Hold Security researchers recently determined that the same Russian hackers who breached a customer support portal for Oracle's MICROS point-of-sale (POS) systems also hit five other POS providers, Forbes reports.
The hackers targeted weaknesses in the vendors' servers, then attempted to steal retailers' login information, which they could use to gain remote access to POS systems and steal credit card data.
The five companies -- Cin7, ECRS, Navy Zebra, PAR Technology and Uniwell -- supply more than a million POS systems worldwide, according to Forbes.
Four of the five companies acknowledged having been hacked.
Cin7 founder Danny Ing told Forbes that malware had been discovered on one of its servers. "The malicious code was designed to get passwords from the database or operating system," he said. "We are currently investigating the extent of the breach and we will inform customers if required."
"ECRS was able to confirm that an unknown entity was able to place malicious code on this Web portal," an ECRS spokesperson told Forbes. "Evidence indicates that the attacker exploited a very recently discovered vulnerability in the third-party Web server software that powers this portal to place this code."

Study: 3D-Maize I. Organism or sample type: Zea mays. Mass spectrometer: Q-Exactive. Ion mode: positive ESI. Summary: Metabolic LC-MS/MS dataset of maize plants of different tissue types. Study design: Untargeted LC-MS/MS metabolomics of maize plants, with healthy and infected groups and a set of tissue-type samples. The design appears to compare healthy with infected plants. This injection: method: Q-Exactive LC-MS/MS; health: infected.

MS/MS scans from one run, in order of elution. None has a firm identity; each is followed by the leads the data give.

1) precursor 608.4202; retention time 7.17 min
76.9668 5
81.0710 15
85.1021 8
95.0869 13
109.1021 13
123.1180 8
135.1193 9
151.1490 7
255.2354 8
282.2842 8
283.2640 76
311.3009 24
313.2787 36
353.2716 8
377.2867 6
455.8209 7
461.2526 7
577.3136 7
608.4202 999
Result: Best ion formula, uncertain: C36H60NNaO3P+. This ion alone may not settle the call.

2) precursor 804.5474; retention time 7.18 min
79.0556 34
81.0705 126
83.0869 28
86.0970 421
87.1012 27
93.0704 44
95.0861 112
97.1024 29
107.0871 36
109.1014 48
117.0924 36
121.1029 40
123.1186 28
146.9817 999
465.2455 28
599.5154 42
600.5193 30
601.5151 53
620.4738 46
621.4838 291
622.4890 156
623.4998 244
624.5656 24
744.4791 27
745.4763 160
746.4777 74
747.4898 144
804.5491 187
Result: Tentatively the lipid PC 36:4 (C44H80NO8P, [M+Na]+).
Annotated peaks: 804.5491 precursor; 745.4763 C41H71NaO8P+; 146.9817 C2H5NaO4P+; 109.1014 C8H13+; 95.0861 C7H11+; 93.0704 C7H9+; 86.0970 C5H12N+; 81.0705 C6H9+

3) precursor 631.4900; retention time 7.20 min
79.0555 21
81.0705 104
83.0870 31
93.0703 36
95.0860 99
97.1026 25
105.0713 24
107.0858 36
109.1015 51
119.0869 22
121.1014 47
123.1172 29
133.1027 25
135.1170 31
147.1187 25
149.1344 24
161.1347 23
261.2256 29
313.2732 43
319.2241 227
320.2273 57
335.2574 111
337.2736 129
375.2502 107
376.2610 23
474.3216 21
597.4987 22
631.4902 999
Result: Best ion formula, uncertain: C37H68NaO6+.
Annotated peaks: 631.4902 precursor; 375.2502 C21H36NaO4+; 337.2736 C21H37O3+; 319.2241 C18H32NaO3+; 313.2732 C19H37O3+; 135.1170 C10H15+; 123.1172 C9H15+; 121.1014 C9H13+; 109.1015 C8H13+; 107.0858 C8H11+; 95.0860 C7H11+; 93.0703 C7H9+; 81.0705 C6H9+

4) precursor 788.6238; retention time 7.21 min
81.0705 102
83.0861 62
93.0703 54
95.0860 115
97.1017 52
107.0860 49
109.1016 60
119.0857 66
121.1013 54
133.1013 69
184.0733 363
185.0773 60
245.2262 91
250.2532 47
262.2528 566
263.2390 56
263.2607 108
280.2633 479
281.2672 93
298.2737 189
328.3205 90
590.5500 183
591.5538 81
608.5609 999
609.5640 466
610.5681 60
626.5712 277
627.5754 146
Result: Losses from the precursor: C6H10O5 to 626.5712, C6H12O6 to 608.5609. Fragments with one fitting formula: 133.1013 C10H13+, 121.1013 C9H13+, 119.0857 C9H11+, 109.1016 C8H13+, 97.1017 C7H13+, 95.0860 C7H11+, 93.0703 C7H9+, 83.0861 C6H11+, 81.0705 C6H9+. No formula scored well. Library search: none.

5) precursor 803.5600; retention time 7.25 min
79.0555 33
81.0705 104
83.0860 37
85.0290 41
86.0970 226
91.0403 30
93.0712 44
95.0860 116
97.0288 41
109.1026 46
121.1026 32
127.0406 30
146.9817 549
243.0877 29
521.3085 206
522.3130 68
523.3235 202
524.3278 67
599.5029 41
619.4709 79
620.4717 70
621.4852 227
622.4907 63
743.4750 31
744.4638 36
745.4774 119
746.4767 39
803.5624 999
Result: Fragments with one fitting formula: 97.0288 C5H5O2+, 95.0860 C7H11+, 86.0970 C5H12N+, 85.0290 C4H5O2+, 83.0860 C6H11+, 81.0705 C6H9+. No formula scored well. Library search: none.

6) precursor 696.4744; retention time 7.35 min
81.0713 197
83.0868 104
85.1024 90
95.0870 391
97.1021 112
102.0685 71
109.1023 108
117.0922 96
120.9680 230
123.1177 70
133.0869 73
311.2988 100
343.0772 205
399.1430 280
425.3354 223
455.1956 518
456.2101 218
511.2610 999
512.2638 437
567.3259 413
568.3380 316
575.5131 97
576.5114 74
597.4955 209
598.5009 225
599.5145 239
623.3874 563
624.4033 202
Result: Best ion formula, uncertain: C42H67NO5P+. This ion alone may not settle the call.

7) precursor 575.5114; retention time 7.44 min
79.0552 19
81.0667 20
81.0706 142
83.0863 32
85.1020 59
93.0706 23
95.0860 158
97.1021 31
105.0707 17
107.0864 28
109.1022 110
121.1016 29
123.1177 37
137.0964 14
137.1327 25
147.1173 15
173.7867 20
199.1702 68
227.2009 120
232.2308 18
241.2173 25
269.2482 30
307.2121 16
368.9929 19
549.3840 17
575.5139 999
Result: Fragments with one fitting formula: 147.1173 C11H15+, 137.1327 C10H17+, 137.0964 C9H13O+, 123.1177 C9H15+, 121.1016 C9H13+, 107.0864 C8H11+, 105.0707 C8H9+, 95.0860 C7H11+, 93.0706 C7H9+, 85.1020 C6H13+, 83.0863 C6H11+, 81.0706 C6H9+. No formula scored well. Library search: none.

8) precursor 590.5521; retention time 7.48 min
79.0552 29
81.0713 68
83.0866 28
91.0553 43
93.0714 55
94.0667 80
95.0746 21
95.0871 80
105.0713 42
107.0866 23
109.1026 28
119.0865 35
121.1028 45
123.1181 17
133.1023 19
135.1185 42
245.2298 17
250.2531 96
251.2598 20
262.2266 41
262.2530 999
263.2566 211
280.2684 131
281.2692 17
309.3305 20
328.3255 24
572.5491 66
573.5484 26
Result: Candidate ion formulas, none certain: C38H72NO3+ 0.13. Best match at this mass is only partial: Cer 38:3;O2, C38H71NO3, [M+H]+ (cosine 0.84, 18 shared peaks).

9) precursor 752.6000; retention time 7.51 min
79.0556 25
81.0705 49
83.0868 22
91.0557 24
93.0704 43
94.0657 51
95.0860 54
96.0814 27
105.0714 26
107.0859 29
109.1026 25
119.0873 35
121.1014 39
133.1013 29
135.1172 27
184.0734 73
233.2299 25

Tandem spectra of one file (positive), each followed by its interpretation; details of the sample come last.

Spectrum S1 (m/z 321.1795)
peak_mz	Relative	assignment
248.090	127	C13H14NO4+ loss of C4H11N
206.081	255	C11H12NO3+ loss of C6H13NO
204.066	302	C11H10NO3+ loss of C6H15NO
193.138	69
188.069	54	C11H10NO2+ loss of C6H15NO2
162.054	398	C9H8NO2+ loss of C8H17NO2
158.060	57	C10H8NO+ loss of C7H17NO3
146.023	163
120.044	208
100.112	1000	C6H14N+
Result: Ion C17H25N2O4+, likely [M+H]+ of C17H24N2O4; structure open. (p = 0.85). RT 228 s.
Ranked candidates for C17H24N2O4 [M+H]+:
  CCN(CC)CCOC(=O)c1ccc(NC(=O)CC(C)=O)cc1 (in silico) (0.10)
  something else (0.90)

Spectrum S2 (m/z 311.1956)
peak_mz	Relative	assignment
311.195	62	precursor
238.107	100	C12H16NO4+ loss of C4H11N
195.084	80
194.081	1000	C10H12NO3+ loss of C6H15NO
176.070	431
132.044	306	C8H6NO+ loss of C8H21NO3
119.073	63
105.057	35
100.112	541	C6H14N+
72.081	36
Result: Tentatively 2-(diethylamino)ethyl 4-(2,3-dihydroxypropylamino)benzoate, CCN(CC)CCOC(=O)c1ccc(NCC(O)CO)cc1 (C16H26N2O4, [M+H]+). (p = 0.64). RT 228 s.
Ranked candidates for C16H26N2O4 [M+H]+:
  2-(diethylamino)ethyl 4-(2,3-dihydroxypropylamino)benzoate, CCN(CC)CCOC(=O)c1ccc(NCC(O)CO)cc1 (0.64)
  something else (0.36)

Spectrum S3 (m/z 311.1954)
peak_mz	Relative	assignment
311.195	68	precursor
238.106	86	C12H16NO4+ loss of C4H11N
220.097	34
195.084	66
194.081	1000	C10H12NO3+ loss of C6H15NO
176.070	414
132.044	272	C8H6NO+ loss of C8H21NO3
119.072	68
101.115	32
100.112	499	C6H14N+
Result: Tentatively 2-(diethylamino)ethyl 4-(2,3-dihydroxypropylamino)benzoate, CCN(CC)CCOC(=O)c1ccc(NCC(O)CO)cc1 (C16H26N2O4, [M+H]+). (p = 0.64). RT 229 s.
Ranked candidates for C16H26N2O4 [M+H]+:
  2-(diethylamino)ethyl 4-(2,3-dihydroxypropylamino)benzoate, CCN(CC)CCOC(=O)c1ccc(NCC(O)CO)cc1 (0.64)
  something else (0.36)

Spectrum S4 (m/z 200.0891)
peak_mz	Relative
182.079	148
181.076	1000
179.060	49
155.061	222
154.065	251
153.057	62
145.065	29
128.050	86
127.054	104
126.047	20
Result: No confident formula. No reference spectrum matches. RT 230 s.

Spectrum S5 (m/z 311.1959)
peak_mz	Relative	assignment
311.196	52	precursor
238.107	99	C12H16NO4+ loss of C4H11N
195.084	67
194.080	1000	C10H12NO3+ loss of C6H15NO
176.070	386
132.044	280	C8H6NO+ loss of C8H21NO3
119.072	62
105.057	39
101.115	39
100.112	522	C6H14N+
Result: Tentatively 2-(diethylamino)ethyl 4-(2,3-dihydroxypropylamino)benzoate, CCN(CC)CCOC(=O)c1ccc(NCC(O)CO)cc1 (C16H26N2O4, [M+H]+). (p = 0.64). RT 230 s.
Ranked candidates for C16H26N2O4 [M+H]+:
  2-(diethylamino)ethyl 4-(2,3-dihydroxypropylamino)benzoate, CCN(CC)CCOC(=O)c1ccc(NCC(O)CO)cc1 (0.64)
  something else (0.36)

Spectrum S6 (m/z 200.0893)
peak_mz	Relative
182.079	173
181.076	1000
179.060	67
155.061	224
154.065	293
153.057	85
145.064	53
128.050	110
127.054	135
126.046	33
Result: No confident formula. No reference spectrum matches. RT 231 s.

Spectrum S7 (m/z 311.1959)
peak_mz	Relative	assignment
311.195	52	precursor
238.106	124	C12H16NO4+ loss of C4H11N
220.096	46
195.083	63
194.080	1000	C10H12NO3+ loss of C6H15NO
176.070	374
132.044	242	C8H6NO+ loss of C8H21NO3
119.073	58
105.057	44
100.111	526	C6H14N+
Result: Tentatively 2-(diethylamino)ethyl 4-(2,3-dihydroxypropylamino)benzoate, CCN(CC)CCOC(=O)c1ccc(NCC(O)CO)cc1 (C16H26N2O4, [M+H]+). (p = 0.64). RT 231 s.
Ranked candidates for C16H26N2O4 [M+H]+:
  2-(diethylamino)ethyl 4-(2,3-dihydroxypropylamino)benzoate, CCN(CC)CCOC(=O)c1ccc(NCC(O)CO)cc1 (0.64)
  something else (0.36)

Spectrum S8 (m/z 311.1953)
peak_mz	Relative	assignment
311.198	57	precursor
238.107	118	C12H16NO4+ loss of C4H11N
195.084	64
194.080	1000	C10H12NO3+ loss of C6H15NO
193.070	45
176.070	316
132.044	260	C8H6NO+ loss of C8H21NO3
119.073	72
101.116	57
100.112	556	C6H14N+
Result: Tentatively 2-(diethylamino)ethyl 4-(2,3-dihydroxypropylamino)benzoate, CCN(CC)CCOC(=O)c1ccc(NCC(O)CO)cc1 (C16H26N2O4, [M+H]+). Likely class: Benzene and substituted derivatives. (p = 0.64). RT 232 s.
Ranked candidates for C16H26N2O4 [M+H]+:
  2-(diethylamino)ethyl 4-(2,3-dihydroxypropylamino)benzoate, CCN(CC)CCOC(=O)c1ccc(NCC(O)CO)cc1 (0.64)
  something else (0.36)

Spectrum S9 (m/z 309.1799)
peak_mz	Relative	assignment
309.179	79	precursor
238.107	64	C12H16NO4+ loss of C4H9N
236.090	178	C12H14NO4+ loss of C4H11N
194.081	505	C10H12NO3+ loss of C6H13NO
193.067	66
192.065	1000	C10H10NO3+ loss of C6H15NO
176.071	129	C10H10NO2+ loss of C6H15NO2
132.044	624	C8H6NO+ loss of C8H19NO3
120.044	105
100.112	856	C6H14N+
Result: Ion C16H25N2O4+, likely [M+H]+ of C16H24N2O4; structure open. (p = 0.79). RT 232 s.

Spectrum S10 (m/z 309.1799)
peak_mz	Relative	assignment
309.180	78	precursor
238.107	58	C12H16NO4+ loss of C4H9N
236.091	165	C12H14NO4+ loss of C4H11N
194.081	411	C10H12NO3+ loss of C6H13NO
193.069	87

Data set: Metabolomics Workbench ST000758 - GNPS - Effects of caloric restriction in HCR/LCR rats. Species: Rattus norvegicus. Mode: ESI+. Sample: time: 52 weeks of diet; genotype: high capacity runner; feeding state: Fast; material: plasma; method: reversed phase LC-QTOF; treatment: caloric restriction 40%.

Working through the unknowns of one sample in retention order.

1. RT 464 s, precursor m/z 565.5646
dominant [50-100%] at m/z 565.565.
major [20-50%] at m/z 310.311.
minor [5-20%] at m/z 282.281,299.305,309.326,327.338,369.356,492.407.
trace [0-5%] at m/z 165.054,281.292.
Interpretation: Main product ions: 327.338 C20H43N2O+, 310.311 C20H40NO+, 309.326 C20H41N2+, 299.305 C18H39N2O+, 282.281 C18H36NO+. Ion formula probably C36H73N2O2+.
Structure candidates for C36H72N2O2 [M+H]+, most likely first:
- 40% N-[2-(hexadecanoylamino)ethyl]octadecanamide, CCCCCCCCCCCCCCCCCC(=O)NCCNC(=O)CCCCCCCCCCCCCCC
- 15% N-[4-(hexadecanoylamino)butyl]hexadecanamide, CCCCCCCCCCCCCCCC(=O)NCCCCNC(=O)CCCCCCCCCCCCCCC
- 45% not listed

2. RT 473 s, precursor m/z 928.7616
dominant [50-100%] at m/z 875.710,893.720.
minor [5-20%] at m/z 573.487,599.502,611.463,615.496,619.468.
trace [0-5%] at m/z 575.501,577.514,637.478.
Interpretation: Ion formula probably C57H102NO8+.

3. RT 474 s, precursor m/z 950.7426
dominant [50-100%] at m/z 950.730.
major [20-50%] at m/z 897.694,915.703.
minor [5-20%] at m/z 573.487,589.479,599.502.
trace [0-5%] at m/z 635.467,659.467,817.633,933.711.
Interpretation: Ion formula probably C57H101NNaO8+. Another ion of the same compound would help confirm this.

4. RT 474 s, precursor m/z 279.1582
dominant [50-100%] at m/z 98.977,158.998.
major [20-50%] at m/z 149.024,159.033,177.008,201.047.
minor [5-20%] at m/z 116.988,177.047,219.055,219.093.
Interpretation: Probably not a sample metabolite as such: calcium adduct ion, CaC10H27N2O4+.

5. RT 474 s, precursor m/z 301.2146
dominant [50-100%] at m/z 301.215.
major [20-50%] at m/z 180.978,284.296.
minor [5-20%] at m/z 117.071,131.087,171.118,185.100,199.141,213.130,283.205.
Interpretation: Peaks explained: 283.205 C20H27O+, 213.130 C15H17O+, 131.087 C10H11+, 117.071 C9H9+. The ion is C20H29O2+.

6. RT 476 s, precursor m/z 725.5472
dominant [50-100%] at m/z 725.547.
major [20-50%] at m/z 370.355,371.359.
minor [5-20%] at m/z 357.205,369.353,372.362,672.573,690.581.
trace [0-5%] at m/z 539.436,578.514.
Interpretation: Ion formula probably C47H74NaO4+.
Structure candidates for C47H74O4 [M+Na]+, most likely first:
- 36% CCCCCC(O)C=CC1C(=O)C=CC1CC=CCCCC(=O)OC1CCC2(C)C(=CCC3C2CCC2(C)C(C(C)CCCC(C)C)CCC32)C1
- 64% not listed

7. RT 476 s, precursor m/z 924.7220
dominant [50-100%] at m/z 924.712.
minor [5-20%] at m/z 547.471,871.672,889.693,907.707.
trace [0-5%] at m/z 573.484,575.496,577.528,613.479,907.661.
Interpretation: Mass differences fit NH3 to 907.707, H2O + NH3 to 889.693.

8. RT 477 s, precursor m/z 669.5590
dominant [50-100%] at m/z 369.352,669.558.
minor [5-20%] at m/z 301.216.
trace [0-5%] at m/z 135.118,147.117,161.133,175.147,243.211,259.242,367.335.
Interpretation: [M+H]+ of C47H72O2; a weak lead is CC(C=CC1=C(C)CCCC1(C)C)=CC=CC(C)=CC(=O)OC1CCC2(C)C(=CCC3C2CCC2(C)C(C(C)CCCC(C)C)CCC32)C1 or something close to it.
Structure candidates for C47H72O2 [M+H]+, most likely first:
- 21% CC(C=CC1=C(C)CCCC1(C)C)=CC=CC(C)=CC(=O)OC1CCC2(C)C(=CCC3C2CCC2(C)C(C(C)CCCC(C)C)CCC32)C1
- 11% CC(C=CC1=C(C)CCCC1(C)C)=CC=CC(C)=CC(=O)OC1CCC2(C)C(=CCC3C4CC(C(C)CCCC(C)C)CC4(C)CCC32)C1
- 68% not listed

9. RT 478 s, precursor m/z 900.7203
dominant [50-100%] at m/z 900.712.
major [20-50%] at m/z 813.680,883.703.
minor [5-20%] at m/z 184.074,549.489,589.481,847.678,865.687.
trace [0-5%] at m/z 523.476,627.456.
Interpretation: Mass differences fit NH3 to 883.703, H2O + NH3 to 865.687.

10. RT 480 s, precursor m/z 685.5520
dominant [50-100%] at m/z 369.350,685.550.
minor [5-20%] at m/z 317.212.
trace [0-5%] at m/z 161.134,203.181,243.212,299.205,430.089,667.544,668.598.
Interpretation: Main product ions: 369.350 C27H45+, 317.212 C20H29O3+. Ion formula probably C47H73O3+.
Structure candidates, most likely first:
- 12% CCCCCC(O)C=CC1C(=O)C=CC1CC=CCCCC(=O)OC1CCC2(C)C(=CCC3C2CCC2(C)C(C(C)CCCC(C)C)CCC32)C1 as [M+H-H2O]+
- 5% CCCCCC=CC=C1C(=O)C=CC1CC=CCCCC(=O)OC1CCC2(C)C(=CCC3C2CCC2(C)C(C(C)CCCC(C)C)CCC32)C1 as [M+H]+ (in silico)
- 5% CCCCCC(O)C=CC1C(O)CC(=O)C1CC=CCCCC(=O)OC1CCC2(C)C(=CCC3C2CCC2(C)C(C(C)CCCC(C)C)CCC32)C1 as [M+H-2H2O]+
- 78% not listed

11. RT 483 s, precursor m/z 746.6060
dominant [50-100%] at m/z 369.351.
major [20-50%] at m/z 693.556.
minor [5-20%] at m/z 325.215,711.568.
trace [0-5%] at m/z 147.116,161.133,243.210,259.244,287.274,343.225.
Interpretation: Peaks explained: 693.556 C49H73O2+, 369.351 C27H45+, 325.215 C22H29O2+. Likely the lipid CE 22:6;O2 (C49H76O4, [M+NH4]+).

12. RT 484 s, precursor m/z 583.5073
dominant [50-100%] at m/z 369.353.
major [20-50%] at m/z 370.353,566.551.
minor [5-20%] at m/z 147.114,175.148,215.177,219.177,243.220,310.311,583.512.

PAR Technology told Forbes that its hacked server didn't include any production data. "We're looking at it as a non-material event," company vice president of marketing Kevin Jaskolka said. "We deal with this stuff all the time, people looking at getting backdoors. We feel very good about our security standards."
Similarly, Uniwell president Steve Mori said his company's hacked server only held public information, though login credentials had to be changed. "Moving forward, our plan is to shut down our uniwell-americas.com Web server as we believe it will remain vulnerable," he said.
George Rice, senior director at HPE Security-Data Security, told eSecurity Planet by email that these breaches should serve as yet another reminder of the vulnerabilities associated with point-of-sale (POS) systems. "Businesses need to regularly update POS systems for legitimate business reasons," he said. "But the same access tools that facilitate this update process are the weak points that criminals exploit. Once they gain access, thieves may exfiltrate sensitive cardholder data by embedding data-stealing malware into the merchant POS."
"To combat these vulnerabilities, businesses must remove all unprotected sensitive data from insecure systems like a merchant POS," Rice added. "Format-preserving security approaches have proven to be the best way to do this while avoiding disruption to business operations. With format-preservation data security tools, businesses may encrypt and tokenize sensitive data values so that the protected value has the same formats as the original. Then insecure systems like POS, store servers and payment switches can properly perform the payment authorization process using protected data that [is] useless to criminal malware."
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